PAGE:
The Work at Height Regulations 2005 state that employers have a responsibility to provide control measures that prevent falls from causing serious injury or death in the workplace. These control measures fall into a hierarchy, with the safest precautions first, leading to last resort prevention methods. Aside from not working at height and putting collective protection methods in place that require no additional training, there are two main fall protection methods: implementing either a fall arrest or fall restraint system. While the terminology surrounding fall protection can be confusing, it’s important to understand the difference between these two systems, in order to choose which best suits your business needs.

 

Fall restraint systems 

A fall restraint system is the first method you should explore when controlling working at height operations, as its aim is to prevent individuals from reaching high-risk areas before they have a chance of falling. Fall restraints usually work by providing a lanyard attached via an anchored point to a body hardness and they are of a fixed-length to prevent operators from reaching the high-risk area. For example, an operator working in a MEWP would use a restraint lanyard to prevent them leaning too far or climbing out of the basket.

This fall protection method is preferable for many businesses as it is relatively risk-free. The operator using this system is highly unlikely to fall and, because of this, they won’t experience the intense shock and force experienced when a fall occurs. 

However, not all types of work will be suitable for this kind of system, as certain jobs may require operators to be placed in more precarious situations. In these cases, you are likely to need a fall arrest system. 

 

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Fall Arrest systems 

Fall arrest systems should be the final measure of control you consider and should only be implemented where there are no other practical or viable alternatives, such as a fall restraint system. The main difference between a fall restraint and an arrest system is that the restraint system prevents the fall and an arrest system stops the fall before contact with a surface. They are typically used when the work being done requires an operator to be in a potentially dangerous position in order for it to be carried out successfully, such as work being done on the side of, or around, a high building.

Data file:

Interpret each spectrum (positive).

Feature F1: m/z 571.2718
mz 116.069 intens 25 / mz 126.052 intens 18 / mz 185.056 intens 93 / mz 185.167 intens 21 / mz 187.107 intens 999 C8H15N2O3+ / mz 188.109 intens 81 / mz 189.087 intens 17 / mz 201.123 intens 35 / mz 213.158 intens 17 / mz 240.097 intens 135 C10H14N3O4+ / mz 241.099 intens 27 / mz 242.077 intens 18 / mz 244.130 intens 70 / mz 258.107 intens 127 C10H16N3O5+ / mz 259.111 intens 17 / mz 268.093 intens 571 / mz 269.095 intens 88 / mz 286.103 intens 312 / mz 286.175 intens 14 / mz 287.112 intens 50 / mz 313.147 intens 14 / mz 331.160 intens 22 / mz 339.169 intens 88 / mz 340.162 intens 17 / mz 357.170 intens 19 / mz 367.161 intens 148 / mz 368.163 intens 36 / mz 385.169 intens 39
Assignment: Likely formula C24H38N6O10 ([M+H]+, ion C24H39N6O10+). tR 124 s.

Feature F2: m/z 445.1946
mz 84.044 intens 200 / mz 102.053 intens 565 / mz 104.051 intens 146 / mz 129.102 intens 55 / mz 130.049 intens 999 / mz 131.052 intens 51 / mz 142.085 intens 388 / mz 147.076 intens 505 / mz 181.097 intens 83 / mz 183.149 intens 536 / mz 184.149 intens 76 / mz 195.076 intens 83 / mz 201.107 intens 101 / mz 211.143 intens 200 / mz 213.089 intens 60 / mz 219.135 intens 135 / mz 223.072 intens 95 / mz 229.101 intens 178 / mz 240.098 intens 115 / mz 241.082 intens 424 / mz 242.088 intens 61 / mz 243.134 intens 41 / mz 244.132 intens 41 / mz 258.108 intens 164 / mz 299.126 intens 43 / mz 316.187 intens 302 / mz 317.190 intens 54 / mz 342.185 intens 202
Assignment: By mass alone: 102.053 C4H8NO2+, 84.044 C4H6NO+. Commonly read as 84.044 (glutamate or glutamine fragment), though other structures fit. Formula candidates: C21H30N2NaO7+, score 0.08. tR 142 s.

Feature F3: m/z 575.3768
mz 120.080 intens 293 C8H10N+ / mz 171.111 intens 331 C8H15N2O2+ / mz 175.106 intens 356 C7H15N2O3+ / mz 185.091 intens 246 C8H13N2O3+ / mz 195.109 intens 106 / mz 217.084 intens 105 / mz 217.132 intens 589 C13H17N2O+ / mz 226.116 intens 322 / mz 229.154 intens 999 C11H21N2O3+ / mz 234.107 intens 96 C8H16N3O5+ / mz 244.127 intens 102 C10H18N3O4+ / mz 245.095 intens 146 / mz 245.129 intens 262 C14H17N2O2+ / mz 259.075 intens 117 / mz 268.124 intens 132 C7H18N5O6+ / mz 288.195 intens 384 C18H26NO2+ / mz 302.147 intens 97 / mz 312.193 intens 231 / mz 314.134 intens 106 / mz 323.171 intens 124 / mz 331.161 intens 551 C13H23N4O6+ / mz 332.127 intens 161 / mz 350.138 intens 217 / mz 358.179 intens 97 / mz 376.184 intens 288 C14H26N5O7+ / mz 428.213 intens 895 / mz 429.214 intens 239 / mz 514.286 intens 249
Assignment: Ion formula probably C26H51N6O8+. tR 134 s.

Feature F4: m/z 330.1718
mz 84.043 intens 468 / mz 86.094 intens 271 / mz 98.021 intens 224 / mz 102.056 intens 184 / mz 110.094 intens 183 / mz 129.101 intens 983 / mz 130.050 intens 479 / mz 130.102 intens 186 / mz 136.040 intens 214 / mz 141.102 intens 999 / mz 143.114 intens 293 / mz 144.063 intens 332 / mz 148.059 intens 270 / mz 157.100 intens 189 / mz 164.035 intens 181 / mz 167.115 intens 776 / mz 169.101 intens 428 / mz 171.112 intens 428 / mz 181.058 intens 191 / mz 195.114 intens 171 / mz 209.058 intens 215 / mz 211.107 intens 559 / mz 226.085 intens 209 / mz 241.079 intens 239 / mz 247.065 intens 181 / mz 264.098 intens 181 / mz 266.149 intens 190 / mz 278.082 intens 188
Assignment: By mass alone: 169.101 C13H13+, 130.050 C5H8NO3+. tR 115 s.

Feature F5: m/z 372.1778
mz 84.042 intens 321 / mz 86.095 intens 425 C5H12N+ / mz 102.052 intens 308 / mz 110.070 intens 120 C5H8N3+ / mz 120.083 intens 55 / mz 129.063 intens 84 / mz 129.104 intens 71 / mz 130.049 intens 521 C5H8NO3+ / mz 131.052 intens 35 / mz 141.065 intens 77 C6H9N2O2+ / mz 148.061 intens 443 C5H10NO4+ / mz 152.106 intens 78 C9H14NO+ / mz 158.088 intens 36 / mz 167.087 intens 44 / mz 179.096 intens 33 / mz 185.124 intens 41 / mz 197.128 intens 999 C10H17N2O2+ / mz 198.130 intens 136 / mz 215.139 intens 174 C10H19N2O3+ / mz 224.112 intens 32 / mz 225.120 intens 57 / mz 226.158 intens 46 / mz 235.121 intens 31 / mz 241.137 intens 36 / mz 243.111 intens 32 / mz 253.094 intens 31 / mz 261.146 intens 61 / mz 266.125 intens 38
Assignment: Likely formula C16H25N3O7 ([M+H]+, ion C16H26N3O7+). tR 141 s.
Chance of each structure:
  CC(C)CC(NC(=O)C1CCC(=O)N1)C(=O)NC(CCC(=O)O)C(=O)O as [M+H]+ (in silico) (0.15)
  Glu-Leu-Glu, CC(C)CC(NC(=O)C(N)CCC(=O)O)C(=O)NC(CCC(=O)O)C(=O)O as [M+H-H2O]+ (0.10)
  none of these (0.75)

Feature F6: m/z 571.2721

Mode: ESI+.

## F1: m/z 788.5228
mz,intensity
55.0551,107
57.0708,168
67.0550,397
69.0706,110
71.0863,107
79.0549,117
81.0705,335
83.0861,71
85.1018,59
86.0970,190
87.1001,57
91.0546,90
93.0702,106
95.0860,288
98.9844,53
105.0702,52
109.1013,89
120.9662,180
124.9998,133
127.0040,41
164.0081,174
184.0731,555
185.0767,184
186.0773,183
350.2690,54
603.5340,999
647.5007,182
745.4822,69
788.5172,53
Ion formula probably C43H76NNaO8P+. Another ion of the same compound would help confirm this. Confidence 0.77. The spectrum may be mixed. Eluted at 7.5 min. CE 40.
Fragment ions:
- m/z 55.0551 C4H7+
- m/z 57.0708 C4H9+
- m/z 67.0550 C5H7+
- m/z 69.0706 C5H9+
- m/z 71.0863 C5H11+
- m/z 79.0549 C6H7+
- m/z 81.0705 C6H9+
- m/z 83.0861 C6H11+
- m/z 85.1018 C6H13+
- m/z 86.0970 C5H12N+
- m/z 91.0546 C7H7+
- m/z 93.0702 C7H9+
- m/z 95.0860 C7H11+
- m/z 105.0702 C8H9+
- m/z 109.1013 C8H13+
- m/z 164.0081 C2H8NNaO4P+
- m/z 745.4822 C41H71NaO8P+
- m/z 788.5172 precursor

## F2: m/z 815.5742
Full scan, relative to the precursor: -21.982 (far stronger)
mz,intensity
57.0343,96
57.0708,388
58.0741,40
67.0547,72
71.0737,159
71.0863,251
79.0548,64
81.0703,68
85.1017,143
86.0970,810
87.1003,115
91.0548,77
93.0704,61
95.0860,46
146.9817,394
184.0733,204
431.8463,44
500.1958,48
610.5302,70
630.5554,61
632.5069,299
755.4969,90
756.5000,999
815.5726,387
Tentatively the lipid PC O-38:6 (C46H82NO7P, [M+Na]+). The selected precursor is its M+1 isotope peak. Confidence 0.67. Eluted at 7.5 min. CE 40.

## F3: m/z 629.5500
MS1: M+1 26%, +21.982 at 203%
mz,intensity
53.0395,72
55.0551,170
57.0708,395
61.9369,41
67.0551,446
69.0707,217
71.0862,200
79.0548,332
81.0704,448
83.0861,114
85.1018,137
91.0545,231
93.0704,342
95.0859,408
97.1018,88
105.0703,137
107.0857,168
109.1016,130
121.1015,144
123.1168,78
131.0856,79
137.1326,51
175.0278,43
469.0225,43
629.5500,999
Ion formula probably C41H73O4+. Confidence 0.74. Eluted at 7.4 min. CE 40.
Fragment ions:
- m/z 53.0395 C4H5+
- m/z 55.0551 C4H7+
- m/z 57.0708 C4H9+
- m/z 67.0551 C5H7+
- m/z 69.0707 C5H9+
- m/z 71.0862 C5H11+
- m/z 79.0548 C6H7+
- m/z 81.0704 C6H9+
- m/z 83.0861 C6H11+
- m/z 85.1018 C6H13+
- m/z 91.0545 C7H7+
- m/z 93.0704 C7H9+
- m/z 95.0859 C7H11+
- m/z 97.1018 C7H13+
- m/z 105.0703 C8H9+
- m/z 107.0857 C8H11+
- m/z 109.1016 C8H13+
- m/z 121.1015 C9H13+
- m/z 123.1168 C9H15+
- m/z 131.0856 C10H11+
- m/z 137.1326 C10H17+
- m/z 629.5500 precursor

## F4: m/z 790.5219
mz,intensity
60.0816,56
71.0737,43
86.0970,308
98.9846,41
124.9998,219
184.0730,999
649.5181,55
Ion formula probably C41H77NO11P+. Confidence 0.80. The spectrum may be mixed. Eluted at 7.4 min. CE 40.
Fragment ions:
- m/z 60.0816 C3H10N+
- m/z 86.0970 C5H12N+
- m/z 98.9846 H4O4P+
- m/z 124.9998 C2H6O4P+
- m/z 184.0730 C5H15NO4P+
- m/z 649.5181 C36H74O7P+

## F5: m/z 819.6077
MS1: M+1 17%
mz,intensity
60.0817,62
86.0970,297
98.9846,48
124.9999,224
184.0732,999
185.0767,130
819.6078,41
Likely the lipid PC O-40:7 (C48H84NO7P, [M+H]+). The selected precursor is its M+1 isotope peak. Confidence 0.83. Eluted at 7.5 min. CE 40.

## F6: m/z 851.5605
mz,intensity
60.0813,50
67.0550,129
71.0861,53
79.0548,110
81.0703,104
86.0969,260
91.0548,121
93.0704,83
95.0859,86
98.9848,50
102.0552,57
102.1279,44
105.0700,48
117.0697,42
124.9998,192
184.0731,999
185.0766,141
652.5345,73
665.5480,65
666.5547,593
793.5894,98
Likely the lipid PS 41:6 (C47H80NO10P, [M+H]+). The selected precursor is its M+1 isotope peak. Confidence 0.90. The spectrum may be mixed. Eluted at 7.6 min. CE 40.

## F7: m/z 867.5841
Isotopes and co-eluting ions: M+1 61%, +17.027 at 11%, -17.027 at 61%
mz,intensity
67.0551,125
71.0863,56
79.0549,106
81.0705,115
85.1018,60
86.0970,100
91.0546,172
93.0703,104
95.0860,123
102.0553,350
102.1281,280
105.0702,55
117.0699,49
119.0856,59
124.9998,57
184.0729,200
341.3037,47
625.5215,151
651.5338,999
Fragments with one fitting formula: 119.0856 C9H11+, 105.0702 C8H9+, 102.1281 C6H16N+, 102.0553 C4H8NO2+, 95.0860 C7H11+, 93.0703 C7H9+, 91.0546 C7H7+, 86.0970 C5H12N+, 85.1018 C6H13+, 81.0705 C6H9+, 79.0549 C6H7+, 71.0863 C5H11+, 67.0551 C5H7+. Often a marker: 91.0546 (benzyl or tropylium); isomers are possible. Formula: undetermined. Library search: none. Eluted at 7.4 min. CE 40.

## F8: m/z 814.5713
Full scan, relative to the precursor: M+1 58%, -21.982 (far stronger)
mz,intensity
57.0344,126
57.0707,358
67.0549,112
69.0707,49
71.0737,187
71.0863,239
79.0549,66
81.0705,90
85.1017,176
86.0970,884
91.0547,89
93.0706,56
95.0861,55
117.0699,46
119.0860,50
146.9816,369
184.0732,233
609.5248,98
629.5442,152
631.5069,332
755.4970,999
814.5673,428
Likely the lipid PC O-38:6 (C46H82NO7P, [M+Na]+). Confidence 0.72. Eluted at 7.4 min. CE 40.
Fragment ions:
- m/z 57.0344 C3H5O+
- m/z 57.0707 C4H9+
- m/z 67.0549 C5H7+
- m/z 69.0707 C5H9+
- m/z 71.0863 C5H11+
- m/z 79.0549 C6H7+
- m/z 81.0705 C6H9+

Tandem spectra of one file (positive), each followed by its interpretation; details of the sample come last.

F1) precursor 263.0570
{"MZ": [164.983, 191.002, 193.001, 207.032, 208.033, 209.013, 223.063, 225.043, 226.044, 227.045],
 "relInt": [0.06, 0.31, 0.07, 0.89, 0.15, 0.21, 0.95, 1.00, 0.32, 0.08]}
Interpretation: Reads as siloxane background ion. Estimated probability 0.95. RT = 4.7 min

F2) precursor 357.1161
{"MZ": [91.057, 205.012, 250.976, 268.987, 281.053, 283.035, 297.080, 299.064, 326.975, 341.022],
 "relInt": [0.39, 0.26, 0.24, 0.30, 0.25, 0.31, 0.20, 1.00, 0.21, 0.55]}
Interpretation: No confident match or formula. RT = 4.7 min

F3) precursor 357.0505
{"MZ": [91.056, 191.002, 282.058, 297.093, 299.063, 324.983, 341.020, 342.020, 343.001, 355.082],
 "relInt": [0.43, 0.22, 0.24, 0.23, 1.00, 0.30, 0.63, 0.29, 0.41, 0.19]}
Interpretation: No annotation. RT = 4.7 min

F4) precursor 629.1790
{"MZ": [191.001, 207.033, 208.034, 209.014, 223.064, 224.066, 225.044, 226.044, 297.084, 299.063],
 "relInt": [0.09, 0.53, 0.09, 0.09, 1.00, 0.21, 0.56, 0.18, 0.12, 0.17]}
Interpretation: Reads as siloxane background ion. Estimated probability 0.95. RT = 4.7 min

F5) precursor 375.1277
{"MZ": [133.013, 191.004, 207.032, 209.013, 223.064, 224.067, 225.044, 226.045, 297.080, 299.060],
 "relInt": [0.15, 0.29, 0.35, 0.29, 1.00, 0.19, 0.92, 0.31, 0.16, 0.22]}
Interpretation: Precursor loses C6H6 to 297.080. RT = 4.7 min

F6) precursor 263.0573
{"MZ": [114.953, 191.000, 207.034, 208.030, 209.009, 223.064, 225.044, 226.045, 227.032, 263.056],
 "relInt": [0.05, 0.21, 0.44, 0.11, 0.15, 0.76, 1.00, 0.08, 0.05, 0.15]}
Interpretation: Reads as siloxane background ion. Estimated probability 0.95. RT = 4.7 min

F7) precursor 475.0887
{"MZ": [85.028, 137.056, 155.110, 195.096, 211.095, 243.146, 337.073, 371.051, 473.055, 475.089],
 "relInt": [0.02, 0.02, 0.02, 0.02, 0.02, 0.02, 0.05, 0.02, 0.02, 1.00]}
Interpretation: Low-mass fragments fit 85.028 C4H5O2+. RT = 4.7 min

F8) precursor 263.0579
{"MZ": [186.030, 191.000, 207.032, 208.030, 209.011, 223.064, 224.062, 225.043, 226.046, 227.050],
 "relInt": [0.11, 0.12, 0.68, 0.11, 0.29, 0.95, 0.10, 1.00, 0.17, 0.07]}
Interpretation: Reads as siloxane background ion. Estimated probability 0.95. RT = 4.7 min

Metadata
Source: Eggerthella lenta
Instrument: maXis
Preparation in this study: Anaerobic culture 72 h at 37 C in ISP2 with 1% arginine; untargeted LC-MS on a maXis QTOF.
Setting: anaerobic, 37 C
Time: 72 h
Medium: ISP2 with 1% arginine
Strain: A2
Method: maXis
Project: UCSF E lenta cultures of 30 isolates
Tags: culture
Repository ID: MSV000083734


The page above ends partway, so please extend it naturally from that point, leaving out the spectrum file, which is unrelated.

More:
A simple example of a fall arrest system would be a fall arrest lanyard attached via a body harness to an anchor point which (should an operator lose balance) is designed to shorten the distance of a fall.

It’s important to note that fall arrest systems don’t stop a fall completely, but utilise a shock absorber to lessen the shock and impact experienced. When choosing a fall arrest system, it’s important to take into consideration the size, shape and strength of the structure you will be attaching it to, the position of the anchor point and the fall distance an operator will travel should they fall. 

 

Choosing the right fall protection system

Choosing a fall protection system depends on your individual work environment and the circumstances of the work being undertaken. As an employer or duty of care holder, it’s your responsibility to ensure the appropriate measures are in place to prevent injury or death from falling, so it’s important to make sure you’re educated in your decision. This way, you can ensure the protection system you provide is suitable for your work environment while staying compliant with the Working at Height regulations.

 

For everything you need to know about the Working at height regulations (2005), download our free no-nonsense guide so you can be sure you’re making the right choice for your business, and keeping your employees safe. 

 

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